LEGENDARY captain Billy McNeill played his last game for Celtic EXACTLY 48 years ago today.
The Hoops great led out the team for the 1975 Scottish Cup Final against Airdrie at a sunkissed Hampden on Saturday May 3 1975.
Two goals from Paul Wilson and a penalty-kick from Pat McCluskey made certain the silverware would be bedecked in green and white when it was presented to the club’s inspirational central defender.
McNeill’s retirement from playing at the age of 35 took the football world by surprise. It had been one of the best-kept secrets in the game as the season edged towards a conclusion.
Sir Kenny Dalglish played his role in the 3-1 triumph over the Broomfield club and was also taken unawares by the bombshell news the Lisbon Lion was calling it a day.
In another CQN EXCLUSIVE, the Celtic icon recalled the afternoon at the national stadium as he spoke to author Alex Gordon in his Billy McNeill tribute book, ‘In Praise of Caesar,‘ which was published in 2018.
Here is how King Kenny remembers the fateful day.
MY WIFE Marina and I used to babysit Billy’s girls, Libby, Susan, Paula and Carol and son Martyn. We got on well and he could not have been more helpful in so many ways. I was in his car on the day of the Scottish Cup Final against Airdrie in 1975 when he took me by surprise again.
‘This is going to be my last game, Kenny,’ he said.
‘Not before time!,’ I joked and then I realised he was deadly serious.
‘No, the boots are getting put away after this one. That’s it for me.’
Just like that – the end of a glittering era for one of the most famous players in Celtic’s history.
HAIL, CAESAR…captain Billy McNeill is held aloft as the triumphant Celtic players – with Kenny Dalglish among them – give the club legend a fitting farewell after the Scottish Cup Final win over Airdrie on May 3 1975.
In that season leading up to the Hampden Final, Billy, at the age of thirty-five, had hardly been injury prone. He missed only six games, with Roddie MacDonald taking over on five occasions and Frank Welsh on one. But it was obvious he had made up his mind and I don’t think for a moment it would have been a decision he had made lightly.
He would have discussed it fully with his wife Liz and the family. There will have been major factors, of course. The league had been blown and Celtic finished in third place, which would have hurt Billy after winning the title for nine successive years. All these things would have weighed on his mind.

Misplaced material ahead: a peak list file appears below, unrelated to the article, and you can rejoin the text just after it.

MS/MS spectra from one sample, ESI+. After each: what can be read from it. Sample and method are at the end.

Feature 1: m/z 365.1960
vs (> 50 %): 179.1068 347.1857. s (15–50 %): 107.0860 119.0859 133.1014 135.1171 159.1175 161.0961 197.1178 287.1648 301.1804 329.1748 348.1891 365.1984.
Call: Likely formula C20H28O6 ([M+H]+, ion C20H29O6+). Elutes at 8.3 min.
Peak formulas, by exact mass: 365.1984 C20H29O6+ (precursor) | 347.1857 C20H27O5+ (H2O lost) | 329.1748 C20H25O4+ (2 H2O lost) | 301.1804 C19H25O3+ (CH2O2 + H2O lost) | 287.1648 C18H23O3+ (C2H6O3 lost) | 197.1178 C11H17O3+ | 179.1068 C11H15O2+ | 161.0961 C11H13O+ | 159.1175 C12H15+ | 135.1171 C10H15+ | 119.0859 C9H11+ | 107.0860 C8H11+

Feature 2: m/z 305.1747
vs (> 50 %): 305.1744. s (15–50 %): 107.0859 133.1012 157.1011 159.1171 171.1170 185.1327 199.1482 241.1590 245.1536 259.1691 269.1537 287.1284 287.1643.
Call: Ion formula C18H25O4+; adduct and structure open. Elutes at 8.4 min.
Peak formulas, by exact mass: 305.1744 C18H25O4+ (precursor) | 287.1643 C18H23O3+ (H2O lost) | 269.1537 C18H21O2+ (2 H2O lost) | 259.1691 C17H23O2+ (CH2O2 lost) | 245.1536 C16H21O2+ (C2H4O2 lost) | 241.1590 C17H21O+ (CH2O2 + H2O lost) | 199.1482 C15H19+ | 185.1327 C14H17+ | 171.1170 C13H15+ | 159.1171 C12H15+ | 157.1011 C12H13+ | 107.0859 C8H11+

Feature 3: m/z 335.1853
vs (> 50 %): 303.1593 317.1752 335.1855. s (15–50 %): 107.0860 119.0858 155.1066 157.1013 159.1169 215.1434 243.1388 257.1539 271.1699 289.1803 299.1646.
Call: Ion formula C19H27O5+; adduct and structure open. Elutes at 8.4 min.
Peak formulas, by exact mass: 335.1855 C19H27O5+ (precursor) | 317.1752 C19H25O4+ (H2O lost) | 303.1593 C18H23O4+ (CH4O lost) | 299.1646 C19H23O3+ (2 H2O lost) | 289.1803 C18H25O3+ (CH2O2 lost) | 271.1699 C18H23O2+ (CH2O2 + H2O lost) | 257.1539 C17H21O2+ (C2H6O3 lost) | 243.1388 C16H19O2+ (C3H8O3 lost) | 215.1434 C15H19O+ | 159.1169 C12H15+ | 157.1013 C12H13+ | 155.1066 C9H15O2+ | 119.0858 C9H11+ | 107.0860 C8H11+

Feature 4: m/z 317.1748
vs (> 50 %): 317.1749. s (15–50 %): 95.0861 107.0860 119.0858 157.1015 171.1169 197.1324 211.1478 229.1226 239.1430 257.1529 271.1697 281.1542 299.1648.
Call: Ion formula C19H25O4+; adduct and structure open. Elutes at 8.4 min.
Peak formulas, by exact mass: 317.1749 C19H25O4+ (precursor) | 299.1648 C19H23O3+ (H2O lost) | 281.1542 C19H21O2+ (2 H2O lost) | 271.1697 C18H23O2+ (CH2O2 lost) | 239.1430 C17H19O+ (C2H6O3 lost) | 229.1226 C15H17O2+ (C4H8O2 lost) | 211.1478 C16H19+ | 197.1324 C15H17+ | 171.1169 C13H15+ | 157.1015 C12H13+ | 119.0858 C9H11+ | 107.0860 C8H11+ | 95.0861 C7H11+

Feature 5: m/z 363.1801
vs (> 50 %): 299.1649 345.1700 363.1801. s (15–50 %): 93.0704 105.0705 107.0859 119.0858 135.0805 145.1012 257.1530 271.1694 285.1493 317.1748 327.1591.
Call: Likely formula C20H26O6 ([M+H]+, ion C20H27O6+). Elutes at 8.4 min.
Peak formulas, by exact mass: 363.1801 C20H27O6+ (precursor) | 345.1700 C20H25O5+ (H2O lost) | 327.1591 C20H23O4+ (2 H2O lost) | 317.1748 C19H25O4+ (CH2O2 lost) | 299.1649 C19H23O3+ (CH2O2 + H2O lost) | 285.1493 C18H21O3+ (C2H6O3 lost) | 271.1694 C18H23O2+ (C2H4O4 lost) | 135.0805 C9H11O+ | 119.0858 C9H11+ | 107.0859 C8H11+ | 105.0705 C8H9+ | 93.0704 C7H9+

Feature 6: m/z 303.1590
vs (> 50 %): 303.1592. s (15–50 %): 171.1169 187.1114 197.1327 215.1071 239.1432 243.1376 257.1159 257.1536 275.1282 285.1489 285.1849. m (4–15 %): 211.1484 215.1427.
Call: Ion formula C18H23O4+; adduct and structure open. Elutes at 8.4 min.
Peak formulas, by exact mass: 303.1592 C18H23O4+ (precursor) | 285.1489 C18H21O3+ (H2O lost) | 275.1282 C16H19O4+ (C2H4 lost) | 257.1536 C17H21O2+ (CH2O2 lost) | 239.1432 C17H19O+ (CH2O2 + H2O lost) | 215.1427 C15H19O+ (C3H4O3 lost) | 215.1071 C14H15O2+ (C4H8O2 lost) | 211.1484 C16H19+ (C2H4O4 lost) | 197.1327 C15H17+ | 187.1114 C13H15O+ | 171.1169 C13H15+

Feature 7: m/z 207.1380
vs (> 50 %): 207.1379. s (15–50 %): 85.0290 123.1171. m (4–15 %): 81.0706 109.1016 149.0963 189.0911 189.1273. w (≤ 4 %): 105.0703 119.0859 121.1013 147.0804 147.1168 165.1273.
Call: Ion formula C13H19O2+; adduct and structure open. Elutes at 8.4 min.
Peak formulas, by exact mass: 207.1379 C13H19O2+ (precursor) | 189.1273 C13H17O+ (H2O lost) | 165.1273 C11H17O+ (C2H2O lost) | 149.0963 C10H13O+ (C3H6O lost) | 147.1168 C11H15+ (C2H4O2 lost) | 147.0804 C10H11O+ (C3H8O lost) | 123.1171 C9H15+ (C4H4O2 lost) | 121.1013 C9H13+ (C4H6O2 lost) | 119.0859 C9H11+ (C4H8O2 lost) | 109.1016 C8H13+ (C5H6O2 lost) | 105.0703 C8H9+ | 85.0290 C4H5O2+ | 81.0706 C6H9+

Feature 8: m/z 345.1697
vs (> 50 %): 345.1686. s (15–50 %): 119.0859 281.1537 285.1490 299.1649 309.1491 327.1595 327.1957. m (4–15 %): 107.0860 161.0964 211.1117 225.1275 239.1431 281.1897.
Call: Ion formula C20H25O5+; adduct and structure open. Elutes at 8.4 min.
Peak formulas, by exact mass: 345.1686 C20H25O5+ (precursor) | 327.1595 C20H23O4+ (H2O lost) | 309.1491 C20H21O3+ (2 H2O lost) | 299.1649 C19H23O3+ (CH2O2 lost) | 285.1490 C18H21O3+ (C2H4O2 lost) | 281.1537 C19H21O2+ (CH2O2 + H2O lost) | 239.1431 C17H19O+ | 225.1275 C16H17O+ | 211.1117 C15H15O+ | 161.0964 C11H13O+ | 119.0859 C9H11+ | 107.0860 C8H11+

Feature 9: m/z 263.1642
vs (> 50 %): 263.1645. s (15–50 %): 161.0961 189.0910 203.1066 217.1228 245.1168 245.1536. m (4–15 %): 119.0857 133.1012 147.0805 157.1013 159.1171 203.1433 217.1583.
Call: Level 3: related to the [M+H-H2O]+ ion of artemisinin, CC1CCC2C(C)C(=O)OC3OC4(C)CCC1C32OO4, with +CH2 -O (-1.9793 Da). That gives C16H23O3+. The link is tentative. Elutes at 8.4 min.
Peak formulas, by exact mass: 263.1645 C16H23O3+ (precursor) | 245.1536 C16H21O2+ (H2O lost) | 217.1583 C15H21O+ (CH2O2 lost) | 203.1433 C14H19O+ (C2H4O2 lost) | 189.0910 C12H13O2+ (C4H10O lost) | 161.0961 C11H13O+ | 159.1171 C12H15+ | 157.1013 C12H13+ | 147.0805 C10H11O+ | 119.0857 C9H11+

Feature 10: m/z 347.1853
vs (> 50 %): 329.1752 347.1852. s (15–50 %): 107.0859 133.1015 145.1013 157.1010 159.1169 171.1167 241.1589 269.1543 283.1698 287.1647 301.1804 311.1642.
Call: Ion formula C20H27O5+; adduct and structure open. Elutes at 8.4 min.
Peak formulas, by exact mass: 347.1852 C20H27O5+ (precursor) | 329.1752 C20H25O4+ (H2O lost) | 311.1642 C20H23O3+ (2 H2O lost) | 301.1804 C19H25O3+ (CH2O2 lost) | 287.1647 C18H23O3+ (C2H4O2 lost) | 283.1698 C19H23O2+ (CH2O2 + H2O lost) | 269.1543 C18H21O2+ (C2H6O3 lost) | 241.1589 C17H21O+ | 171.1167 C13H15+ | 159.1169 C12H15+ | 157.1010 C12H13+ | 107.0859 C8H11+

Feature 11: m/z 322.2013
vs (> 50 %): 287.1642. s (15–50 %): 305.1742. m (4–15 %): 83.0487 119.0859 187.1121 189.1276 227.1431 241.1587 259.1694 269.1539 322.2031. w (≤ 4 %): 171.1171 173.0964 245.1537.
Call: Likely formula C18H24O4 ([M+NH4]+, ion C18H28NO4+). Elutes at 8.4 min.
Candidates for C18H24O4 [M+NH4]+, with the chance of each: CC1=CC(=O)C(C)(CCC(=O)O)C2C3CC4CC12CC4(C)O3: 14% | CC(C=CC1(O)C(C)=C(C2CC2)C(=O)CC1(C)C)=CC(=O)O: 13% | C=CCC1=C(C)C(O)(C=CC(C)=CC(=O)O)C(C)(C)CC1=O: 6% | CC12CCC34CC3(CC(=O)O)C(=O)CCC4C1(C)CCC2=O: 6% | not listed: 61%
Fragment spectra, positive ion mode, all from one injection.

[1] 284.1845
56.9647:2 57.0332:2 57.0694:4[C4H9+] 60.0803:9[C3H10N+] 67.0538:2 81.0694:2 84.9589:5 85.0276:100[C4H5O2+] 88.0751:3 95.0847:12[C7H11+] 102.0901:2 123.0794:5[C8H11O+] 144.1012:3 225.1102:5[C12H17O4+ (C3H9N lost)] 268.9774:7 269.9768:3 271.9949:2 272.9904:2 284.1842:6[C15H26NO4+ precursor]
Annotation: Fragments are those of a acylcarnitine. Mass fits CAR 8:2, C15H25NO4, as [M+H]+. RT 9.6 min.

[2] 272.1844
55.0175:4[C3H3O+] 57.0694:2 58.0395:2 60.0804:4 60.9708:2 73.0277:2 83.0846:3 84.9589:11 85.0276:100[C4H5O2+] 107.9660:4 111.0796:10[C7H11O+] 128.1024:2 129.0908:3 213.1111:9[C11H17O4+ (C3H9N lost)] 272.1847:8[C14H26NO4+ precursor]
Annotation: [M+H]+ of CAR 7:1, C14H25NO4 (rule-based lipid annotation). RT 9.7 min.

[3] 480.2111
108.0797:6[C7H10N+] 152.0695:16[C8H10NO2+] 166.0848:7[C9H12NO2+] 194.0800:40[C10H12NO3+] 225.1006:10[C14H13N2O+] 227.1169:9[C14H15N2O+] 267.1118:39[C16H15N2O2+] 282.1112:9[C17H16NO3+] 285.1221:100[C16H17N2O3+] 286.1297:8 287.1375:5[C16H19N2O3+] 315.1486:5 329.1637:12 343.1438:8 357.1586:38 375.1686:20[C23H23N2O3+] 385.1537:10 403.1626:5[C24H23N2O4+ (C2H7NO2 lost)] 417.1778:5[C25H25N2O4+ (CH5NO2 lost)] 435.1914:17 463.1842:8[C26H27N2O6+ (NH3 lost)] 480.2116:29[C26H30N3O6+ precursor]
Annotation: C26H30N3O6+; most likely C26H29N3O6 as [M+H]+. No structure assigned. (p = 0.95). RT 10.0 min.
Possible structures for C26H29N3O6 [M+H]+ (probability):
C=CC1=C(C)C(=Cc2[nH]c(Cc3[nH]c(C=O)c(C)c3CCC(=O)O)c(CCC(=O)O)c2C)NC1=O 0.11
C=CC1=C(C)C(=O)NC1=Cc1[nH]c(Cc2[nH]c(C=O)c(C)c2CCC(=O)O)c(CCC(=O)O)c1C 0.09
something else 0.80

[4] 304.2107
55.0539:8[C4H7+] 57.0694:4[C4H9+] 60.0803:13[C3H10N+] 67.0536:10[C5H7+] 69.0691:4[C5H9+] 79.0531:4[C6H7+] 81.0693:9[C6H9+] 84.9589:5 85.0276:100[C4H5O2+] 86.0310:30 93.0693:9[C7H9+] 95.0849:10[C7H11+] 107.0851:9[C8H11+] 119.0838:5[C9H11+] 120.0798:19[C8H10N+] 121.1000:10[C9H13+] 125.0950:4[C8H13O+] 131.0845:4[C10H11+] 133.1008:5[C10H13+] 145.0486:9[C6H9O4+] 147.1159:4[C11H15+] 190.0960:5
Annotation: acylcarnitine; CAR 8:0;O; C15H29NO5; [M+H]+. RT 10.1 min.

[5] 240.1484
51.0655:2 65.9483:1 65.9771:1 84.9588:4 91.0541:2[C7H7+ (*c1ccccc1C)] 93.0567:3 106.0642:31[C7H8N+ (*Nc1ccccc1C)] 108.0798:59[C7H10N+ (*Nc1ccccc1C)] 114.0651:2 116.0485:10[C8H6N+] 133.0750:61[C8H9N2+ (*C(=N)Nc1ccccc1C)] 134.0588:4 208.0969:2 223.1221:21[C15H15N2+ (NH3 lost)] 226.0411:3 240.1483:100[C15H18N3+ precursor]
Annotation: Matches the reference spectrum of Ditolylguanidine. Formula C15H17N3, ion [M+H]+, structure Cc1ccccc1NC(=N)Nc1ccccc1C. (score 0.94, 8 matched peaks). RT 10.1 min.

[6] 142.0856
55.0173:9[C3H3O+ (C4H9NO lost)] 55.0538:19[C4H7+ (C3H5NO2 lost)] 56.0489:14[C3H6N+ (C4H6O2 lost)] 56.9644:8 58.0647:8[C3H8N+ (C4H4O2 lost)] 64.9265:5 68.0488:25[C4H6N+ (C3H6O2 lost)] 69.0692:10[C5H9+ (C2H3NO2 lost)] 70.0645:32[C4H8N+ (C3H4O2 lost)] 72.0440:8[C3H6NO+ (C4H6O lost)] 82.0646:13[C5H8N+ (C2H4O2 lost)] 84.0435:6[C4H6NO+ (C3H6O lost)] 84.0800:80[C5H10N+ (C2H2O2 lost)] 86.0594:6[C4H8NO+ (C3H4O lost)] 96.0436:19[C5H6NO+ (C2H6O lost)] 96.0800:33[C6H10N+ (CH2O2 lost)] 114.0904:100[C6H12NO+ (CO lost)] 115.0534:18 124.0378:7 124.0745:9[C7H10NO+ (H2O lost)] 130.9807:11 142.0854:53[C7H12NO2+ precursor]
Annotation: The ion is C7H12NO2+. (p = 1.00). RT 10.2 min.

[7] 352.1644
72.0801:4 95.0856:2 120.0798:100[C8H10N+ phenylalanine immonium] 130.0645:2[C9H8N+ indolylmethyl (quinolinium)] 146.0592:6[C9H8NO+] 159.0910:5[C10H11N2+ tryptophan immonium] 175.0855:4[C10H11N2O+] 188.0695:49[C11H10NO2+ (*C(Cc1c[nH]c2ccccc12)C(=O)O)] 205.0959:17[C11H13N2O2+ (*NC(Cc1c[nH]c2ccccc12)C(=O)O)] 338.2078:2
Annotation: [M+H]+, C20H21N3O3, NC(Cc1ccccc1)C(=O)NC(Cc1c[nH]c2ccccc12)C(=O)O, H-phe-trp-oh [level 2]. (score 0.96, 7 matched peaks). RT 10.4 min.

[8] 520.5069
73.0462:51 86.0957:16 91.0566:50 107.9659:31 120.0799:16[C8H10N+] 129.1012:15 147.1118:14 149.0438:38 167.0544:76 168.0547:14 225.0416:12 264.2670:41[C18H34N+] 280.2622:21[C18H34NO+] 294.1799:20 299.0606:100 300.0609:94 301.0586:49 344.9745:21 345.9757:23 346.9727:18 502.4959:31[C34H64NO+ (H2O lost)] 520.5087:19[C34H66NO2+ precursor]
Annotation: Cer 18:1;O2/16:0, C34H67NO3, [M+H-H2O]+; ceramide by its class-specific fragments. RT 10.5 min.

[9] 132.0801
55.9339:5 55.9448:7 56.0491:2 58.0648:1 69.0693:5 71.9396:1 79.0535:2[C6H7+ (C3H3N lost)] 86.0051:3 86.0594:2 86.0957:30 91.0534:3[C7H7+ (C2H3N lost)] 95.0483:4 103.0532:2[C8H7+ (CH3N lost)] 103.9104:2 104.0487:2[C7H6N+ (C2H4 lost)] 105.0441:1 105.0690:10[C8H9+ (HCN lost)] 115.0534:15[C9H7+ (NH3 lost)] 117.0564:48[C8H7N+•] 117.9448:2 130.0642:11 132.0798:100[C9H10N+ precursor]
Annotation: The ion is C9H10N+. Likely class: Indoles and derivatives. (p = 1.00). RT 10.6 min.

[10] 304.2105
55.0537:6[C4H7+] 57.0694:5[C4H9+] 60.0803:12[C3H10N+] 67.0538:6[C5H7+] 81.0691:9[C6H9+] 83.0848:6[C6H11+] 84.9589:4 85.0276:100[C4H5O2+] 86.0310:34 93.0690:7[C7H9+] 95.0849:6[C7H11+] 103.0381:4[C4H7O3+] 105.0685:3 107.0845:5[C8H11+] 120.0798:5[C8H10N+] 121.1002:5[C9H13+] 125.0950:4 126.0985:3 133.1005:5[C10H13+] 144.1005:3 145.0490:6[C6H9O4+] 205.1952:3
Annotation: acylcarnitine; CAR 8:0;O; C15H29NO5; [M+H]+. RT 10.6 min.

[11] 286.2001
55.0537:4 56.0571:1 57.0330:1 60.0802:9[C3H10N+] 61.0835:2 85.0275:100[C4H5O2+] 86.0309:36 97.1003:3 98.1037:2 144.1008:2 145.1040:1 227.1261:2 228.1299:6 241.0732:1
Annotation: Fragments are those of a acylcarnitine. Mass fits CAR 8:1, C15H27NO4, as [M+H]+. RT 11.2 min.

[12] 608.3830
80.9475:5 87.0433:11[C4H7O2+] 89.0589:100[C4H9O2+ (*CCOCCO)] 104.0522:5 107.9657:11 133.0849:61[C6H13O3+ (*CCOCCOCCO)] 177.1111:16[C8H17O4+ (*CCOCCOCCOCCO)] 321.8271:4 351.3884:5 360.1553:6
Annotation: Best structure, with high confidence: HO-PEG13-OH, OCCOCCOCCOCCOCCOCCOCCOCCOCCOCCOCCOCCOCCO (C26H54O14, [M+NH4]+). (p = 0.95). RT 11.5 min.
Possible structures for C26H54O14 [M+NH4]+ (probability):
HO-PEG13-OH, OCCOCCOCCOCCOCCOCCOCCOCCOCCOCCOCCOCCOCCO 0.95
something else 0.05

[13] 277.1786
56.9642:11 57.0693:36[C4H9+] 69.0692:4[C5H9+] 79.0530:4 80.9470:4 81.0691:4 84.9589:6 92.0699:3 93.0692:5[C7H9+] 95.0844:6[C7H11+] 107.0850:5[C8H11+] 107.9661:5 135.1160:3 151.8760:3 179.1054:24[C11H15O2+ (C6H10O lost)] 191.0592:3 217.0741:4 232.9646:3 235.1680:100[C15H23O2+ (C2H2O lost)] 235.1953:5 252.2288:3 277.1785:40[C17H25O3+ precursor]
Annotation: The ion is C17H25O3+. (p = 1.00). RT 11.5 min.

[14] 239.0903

Remarkably, the press never got a whiff of his retirement, everything was kept inside the dressing room. Naturally, there was no-one at Celtic who was going to allow Billy McNeill to go out as a loser. Airdrie may not have been one of the game’s most glamorous names, but they could make life difficult for you.
HIGH HOPES…Airdrie keeper Derek McWilliams prepares to catch a high ball as two-goal Paul Wilson challenges while Kenny Dalglish looks on.
They were a big, tough team. We were the holders after beating Dundee United 3–0 the previous season, but we all knew strange things could happen in these sort high-profile games.
We didn’t require reminding of the afternoon when Billy McNeill was injured and missed the League Cup Final against Partick Thistle. His worth to the team was emphasised again when we lost 4–1 after trailing by four goals at the interval. There was no way we were going to allow Airdrie to stage an unexpected and unwanted action replay.
We won 3–1 with two goals from Paul Wilson and a penalty-kick from Pat McCluskey and the only flutter was when Airdrie equalised briefly with a fine effort from Kevin McCann.
Billy, as he had done on six other occasions, went up to collect the Scottish Cup. Amazingly, a decade earlier, Billy had scored the winning goal against Dunfermline to lift the same trophy and end the barren years for Celtic. Somehow it seemed so apt that his last action as a player would be to triumph once again in the competition at the national stadium.
FINAL FAREWELL…Billy McNeill and victorious Celtic team-mates Harry Hood, Kenny Dalglish, Pat McCluskey and Peter Latchford take a lap of honour at Hampden afer the 1975 Scottish Cup triumph.
That wasn’t the end of the surprises, though. Jock Stein didn’t give anyone a hint of who would be Billy’s successor as Celtic captain. There were a few contenders, of course. Danny McGrain, for a start. We came back from our summer break and Big Jock summoned me. He was never one to mess about, so he cut to the chase.
‘I want you to be the new Celtic captain,’ he said. My initial reaction was to say something like, ‘What an honour, Boss’.
And then you realise the big shoes you have to fill.
Somehow, though, it seemed inevitable Billy McNeill would return to Celtic. Although he had businesses to run, it was obvious football – and the only club he had ever played for – were in his blood.
After a couple of months at Clyde, he moved to Aberdeen to succeed Ally MacLeod who had taken over as Scotland international manager in time for the 1978 World Cup Finals in Argentina.
Big Jock would have chartered Billy’s progress closely. He had left as Celtic’s reserve coach to become boss at Dunfermline and then go to Hibs before coming back to Parkhead in March 1965. So, Billy was taking a similar detour back to the east end of Glasgow.
I had joined Liverpool the year before Billy returned to Celtic, but it would have been interesting to play during his reign as manager.
I’m sure he would have had a surprise or two for me!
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